When you are buying land, a home or other properties, there are certain costs associated with that transaction above and beyond the cost of the land or property. These costs are normally paid at the time when ownership of the land or property is transferred from the prior owners to you, the new owners. The transfer happens at a real estate “closing” and the costs are called “closing costs.” Closing costs typically include not just any costs and fees associated with obtaining a mortgage loan if you are taking a mortgage to purchase the home, but also costs and fees associated with the transfer of the real estate itself.
What are Closing Costs and How Are They Determined?
The amount owed in closing costs and fees can vary greatly depending on several key factors such as whether real estate agents and lawyers are involved in your loan, where you live and whether you are taking a mortgage. Many of these closing costs and fees are determined based on a percentage of the purchase price of the home or property, while others may be flat-rate fees determined by the mortgage lender and others involved with helping you to get a mortgage loan.
Some examples of closing fees include:
- Commission to the buyer’s and seller’s real estate agent. Typically, six percent total commission is paid- three percent to the buyer’s agent and three percent to the seller’s agent.
- Loan origination fees and/or application fees. Typically, there is some cost for originating your mortgage loan. Banks or lenders may charge a flat fee such as an “underwriting” or “application” fee separate to or in addition to the origination fee, or these costs may all be wrapped up into one fee. They may also charge you a fee equal to a percentage of the amount of money borrowed. These fees and costs can vary greatly from lender to lender, so be sure to shop around and factor these fees in when comparing the costs of different loans.
- Loan discount points. Loan discount points are essentially a buy-down of your interest rate. You will pay a one-time cost equal to 1 percentage of the amount you are borrowing in order to lower your loan interest rate by some designated amount (usually between .125 and .25 percent). Lenders may require you to buy a point or you may choose to do so.
- Appraisal costs. This is the cost of having a professional assess the market value of your property. Usually, a flat fee is charged although it may be a higher fee for more expensive properties, more complex properties and commercial properties.
- Credit report fee. This is a small fee that is charged by the mortgage lender to pull your credit report. This should not be more than $50 or so.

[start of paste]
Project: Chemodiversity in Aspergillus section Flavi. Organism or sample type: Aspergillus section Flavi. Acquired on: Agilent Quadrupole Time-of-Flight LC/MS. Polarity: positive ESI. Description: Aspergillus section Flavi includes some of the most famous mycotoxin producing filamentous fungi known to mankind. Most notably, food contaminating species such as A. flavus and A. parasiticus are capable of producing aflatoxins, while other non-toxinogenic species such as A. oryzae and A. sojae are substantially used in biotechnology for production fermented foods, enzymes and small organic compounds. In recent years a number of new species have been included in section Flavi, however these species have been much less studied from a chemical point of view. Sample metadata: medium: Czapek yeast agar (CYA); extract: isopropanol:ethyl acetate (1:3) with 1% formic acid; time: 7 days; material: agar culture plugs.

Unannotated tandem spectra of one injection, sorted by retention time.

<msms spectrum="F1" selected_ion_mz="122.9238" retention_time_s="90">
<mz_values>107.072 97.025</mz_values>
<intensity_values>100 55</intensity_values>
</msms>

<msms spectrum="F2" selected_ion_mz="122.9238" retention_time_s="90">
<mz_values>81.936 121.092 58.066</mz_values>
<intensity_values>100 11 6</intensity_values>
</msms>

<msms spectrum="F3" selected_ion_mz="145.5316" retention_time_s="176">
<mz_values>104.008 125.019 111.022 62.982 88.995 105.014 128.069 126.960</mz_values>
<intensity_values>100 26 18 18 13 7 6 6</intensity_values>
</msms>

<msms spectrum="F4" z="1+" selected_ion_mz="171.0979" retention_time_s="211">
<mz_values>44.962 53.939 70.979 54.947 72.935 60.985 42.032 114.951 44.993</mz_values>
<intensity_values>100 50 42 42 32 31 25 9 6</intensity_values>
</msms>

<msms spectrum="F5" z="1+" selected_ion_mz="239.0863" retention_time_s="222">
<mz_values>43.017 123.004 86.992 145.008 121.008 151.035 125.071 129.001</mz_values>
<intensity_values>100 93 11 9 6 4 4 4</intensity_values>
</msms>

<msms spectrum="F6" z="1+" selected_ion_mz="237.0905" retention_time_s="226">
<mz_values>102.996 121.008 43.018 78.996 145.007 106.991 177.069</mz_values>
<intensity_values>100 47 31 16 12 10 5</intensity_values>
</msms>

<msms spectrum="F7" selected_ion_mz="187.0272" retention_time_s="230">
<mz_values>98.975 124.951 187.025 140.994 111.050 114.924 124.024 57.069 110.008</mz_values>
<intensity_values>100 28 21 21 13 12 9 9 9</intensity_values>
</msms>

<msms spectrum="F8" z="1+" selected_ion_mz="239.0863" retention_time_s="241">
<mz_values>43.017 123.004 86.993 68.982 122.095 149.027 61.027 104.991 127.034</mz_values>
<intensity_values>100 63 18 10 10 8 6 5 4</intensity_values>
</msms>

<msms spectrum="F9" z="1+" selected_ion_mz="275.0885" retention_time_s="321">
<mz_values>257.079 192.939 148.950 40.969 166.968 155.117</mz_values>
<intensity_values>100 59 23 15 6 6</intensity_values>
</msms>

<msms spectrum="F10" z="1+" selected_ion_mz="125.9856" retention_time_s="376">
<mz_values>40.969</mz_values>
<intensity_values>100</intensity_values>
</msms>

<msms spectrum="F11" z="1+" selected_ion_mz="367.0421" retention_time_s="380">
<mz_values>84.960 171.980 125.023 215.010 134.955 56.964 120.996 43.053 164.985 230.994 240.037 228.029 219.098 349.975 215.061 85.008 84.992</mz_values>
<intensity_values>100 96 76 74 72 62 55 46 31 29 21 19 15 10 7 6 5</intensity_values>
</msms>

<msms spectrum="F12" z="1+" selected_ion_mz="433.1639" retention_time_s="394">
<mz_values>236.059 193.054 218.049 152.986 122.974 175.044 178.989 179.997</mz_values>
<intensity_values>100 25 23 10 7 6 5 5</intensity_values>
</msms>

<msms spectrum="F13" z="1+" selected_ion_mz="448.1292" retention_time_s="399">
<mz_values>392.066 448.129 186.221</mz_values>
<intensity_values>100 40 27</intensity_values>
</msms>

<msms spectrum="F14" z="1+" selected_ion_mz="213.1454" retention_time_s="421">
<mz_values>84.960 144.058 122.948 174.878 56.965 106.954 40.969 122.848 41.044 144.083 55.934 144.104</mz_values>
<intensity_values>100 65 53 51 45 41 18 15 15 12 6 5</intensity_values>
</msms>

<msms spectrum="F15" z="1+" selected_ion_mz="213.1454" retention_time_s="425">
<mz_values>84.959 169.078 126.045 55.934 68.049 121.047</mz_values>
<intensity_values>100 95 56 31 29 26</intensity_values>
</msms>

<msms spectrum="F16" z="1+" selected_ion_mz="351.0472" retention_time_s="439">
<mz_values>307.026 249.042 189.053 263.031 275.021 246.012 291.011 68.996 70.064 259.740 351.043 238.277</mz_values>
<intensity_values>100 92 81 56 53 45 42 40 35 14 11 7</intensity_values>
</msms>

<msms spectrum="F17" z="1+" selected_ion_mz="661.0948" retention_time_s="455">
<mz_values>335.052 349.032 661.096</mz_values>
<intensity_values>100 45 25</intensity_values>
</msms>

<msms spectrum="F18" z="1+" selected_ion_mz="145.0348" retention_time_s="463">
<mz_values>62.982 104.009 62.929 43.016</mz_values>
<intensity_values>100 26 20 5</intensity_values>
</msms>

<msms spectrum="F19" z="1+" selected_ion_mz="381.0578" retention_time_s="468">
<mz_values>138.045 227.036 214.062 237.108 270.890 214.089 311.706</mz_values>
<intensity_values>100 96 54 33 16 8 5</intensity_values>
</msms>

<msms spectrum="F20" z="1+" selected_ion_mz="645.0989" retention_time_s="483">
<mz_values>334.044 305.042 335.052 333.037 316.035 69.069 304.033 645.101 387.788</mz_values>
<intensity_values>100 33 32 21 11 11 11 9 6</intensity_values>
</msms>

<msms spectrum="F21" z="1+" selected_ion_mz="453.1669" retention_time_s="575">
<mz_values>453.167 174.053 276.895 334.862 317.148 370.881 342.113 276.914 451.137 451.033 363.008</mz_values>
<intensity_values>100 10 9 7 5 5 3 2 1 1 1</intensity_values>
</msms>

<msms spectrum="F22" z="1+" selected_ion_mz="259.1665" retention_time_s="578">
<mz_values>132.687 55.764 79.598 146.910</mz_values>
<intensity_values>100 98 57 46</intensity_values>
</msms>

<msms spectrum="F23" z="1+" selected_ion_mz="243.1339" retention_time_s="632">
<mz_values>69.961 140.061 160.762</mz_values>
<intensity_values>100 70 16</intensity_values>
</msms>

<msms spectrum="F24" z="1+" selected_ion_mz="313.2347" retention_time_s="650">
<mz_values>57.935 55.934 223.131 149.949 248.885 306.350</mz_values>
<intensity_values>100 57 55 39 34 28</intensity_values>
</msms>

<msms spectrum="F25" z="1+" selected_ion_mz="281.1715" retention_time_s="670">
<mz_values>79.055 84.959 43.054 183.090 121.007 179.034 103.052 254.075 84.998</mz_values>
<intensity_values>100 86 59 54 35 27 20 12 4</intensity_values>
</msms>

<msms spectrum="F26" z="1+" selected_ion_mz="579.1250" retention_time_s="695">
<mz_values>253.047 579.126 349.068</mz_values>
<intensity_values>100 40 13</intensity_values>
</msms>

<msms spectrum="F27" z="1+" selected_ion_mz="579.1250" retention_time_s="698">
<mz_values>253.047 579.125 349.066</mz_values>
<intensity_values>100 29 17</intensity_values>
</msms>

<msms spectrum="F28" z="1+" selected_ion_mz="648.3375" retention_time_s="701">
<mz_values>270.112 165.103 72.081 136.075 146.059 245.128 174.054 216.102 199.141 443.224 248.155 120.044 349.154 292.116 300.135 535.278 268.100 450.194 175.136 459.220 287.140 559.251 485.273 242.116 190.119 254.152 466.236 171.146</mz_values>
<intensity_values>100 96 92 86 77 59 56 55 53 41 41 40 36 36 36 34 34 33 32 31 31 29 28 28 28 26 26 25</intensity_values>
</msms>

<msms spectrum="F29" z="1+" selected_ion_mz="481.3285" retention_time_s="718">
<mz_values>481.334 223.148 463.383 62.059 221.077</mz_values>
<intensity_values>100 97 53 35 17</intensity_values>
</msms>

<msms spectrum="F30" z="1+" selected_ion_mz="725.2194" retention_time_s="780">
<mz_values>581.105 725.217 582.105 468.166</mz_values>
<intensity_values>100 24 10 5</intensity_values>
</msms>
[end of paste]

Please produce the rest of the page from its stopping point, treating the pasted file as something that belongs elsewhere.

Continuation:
- Inspection fees. You may pay a home inspector prior to closing to inspect the home for any possible problems, or the lender may require and pay for an inspector and you would be expected to pay this cost at closing.
- Settlement and closing fees. When you close on a home loan, a settlement agent or an attorney or title company typically prepares all of the documents. They will need to be paid for this service. Usually, this is a flat-rate charge and these fees may be split between both buyer and seller.
- Title search and title insurance fees. A title search is conducted to ensure that the property is going to transfer to you free-and-clear. Title insurance guarantees the search and protects you from any future surprise claims on your property. The fees for a title search may be a flat fee but the fees for title insurance are typically equal to a percentage of the value of the property and/or to a percentage of the loan amount.
- Government fees. Many fees are paid to the federal and state government at a real estate closing including transfer taxes and document or transaction costs. Typically, the cost of these fees is based on the mortgage amount and/or the purchase price amount.
These fees are charged in essentially all real estate closings and are simply a part of the cost of buying a home or property. Additional fees may also be charged as well including fees for attorneys if you or the seller are represented; pro-rated tax payments made to the seller; pro-rated interest to the lender; notary fees; fees for the preparation of documents; private mortgage insurance costs; and insurance costs for flood and hazard insurance. In general, with all of the costs and fees, it is not uncommon for closing costs to equal several thousand dollars depending on the value of the home or property purchased.
This article was first published on http://moneyprime.com.